After the National Labor Relations Board’s Acting General Counsel Lafe Solomon filed a complaint against Boeing in April, Republicans quickly rose up to criticize the board. Last week, labor law professors Mark Barenberg at Columbia, James Brudney at Fordham and Karl Klare at Northeastern University retaliated, saying the Republican accusations are unfounded in an op-ed in The New York Times.
An ongoing case, the NLRB claimed the aircraft manufacturer opened a nonunion production facility in South Carolina, a state unfriendly to labor unions, to punish unionized workers and retaliate against the ones who participated in a strike, as well as prevent future strikes.
Republicans seized the opportunity to attack the democratic NLRB, but professors Barenberg, Brudney and Klare point out the Republican perspective is based on three myths:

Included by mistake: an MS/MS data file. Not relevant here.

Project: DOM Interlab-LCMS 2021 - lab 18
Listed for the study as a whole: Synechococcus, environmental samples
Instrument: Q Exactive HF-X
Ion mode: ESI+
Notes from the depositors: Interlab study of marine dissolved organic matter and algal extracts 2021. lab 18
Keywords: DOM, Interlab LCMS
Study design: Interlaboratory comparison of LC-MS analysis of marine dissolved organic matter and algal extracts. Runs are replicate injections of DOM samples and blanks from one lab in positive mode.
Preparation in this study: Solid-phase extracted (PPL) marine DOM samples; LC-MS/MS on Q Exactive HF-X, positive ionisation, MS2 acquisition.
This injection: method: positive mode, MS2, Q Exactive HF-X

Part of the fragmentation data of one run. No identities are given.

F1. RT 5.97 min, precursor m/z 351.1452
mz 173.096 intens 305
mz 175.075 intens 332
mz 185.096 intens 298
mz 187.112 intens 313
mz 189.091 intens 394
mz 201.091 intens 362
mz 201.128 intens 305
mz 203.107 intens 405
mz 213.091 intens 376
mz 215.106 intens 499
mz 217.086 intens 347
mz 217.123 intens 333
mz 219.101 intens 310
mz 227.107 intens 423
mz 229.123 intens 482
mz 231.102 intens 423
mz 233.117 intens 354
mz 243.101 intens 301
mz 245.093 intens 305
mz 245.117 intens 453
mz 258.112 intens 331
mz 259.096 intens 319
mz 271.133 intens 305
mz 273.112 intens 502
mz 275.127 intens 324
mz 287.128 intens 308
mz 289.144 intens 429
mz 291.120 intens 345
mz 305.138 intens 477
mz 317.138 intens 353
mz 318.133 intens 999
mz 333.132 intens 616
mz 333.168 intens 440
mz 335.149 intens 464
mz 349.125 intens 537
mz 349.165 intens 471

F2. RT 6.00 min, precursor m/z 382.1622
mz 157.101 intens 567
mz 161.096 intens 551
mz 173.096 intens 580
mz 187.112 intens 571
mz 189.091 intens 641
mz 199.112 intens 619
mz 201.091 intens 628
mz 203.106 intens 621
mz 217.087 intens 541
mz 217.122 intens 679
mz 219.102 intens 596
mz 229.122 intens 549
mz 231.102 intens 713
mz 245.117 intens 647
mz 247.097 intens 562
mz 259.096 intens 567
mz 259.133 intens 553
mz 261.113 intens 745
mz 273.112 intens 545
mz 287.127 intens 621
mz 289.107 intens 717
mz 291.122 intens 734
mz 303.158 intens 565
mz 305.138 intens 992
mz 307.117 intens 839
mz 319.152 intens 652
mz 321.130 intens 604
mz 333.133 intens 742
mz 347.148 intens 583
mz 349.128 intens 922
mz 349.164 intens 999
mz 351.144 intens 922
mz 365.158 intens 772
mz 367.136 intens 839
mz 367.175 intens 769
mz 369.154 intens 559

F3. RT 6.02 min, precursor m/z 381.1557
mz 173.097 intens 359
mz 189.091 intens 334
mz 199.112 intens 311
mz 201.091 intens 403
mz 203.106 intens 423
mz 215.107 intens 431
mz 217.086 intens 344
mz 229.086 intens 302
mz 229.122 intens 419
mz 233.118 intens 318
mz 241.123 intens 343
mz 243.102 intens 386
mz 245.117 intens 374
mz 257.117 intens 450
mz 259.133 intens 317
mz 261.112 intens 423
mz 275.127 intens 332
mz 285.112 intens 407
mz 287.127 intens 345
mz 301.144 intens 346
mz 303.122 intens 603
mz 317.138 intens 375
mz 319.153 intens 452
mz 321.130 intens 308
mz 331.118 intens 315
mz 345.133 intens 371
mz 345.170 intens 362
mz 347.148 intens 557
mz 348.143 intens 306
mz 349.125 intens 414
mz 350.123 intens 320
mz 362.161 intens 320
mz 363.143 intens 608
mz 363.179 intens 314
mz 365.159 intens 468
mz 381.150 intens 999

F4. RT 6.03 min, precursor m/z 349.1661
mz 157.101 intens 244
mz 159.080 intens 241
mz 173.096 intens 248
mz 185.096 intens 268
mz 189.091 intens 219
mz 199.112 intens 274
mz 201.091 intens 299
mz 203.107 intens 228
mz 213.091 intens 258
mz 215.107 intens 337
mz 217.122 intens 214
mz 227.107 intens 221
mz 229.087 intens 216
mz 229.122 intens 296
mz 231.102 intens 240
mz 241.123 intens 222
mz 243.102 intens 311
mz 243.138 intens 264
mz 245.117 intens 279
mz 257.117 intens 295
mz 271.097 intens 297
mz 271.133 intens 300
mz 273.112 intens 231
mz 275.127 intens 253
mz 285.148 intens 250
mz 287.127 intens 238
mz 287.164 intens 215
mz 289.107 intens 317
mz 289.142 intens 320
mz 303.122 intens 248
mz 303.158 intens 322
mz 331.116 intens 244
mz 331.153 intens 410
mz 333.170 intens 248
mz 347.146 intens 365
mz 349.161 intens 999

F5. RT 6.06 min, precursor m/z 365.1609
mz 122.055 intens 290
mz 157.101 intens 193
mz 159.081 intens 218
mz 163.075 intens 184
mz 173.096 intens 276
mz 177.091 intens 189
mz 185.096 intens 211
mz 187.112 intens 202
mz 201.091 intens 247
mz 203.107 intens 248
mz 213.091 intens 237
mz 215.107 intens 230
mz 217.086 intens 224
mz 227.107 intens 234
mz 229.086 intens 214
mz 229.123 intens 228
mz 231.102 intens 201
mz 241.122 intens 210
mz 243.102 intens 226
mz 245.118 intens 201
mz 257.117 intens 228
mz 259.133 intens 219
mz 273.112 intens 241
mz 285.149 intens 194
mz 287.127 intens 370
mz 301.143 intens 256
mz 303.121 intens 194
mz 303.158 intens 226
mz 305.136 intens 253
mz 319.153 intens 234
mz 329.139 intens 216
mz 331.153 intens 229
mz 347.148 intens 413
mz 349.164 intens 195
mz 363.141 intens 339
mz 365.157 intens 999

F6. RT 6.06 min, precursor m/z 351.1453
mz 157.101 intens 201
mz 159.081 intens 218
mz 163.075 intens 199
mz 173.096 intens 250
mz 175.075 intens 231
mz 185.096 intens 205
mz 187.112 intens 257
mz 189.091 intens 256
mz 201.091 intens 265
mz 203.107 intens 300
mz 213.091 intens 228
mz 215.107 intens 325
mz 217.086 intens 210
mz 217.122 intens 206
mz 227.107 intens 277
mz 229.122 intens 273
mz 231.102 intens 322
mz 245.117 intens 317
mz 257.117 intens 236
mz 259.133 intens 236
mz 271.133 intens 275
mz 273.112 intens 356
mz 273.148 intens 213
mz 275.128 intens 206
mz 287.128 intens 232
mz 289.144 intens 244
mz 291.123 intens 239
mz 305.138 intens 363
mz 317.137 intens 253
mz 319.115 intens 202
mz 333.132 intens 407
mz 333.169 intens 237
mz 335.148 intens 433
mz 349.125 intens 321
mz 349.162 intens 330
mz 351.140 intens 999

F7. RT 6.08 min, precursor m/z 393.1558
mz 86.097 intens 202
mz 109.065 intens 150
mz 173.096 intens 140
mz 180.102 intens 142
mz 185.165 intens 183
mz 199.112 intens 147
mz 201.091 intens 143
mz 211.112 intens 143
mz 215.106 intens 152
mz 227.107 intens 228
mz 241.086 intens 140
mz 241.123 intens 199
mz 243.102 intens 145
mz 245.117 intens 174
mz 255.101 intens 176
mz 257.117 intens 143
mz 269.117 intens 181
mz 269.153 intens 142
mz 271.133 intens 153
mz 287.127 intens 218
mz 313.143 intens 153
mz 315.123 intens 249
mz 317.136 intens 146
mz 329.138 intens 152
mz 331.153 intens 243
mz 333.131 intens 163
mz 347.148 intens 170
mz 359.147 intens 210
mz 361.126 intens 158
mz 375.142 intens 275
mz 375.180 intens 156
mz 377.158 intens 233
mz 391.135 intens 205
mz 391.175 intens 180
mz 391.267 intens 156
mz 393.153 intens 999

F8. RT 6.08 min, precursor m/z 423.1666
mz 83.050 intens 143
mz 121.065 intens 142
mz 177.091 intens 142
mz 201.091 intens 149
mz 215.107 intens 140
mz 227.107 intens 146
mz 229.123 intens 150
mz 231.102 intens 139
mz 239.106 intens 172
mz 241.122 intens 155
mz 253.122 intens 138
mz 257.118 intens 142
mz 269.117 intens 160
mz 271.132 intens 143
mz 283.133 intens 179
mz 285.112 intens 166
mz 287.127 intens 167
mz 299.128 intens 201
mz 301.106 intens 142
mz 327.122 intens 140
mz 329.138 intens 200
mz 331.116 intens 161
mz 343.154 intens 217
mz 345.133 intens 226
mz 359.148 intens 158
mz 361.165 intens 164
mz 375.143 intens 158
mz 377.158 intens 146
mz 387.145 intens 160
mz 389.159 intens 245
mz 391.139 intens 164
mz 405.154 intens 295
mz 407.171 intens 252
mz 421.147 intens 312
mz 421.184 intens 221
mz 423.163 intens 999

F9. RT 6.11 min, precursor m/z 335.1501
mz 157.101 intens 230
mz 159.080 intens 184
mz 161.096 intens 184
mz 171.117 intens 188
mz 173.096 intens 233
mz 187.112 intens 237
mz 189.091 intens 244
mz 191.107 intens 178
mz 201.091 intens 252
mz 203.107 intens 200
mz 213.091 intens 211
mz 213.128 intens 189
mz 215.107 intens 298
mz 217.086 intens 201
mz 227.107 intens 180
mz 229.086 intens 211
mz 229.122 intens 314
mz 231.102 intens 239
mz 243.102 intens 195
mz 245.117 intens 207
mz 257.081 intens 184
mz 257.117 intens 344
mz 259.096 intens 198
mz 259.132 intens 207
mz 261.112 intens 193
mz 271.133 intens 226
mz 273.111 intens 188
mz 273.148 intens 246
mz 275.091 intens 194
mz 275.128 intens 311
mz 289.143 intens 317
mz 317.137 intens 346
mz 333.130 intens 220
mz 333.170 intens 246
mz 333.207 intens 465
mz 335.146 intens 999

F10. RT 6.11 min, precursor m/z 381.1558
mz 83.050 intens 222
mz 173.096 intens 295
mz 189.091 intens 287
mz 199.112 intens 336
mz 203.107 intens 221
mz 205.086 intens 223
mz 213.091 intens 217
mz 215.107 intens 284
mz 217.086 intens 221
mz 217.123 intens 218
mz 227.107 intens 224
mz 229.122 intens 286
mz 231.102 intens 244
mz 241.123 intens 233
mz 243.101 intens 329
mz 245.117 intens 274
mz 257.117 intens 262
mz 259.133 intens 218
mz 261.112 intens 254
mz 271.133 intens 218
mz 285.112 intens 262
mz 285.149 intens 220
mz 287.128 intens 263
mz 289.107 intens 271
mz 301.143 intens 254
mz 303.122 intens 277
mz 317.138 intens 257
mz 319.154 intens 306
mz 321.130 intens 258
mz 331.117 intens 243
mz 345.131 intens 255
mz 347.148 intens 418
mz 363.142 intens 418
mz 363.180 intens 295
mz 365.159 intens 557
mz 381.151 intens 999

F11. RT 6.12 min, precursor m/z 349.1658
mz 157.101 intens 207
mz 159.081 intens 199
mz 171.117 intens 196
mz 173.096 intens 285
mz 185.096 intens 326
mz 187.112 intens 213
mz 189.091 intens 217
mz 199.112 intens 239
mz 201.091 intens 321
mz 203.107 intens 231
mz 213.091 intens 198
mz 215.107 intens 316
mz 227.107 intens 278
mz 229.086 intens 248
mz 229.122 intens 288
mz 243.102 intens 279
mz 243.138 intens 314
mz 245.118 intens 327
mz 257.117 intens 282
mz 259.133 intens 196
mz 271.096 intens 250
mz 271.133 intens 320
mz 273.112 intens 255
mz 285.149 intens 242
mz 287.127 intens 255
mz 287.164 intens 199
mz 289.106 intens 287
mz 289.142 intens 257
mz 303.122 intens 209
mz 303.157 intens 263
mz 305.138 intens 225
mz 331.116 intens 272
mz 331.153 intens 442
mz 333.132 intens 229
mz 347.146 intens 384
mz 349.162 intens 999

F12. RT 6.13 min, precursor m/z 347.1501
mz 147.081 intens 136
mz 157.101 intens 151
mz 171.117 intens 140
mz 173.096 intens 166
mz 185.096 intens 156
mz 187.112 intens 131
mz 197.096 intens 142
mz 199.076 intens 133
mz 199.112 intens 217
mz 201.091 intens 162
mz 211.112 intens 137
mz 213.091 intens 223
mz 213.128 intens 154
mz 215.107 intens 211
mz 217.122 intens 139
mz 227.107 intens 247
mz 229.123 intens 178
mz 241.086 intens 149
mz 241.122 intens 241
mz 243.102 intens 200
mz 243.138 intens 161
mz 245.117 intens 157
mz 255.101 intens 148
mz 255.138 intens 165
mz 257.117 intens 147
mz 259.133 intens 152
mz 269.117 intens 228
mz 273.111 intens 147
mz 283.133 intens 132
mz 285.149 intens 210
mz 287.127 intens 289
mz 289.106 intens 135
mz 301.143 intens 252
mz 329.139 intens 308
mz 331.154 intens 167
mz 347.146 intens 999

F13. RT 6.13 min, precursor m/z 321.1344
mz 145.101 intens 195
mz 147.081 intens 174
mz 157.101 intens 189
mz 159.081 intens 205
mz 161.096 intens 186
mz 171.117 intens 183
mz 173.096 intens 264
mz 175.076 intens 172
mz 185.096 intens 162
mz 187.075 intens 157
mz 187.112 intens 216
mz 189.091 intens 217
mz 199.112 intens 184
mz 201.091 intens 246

- General counsel introduced a new legal rule
- Because of the complaint, the government can determine where businesses build facilities
- The general counsel is allowed to drop the case because of economic policy
According to the op-ed, the case uses nothing legally new—Boeing can legally locate its production anywhere and for any reason (except retaliatory ones), and the general counsel’s discretion is only confined to enforcing the policies in the National Labor Relations Act.
Still, the professors note that Republicans continue to keep a watchful eye on the complaint and are intent on threatening decades-old workers’ rights.
Boeing will have the opportunity to disprove allegations and prevent moving aircraft production back to Washington.
Click here to read the professors’ op-ed piece.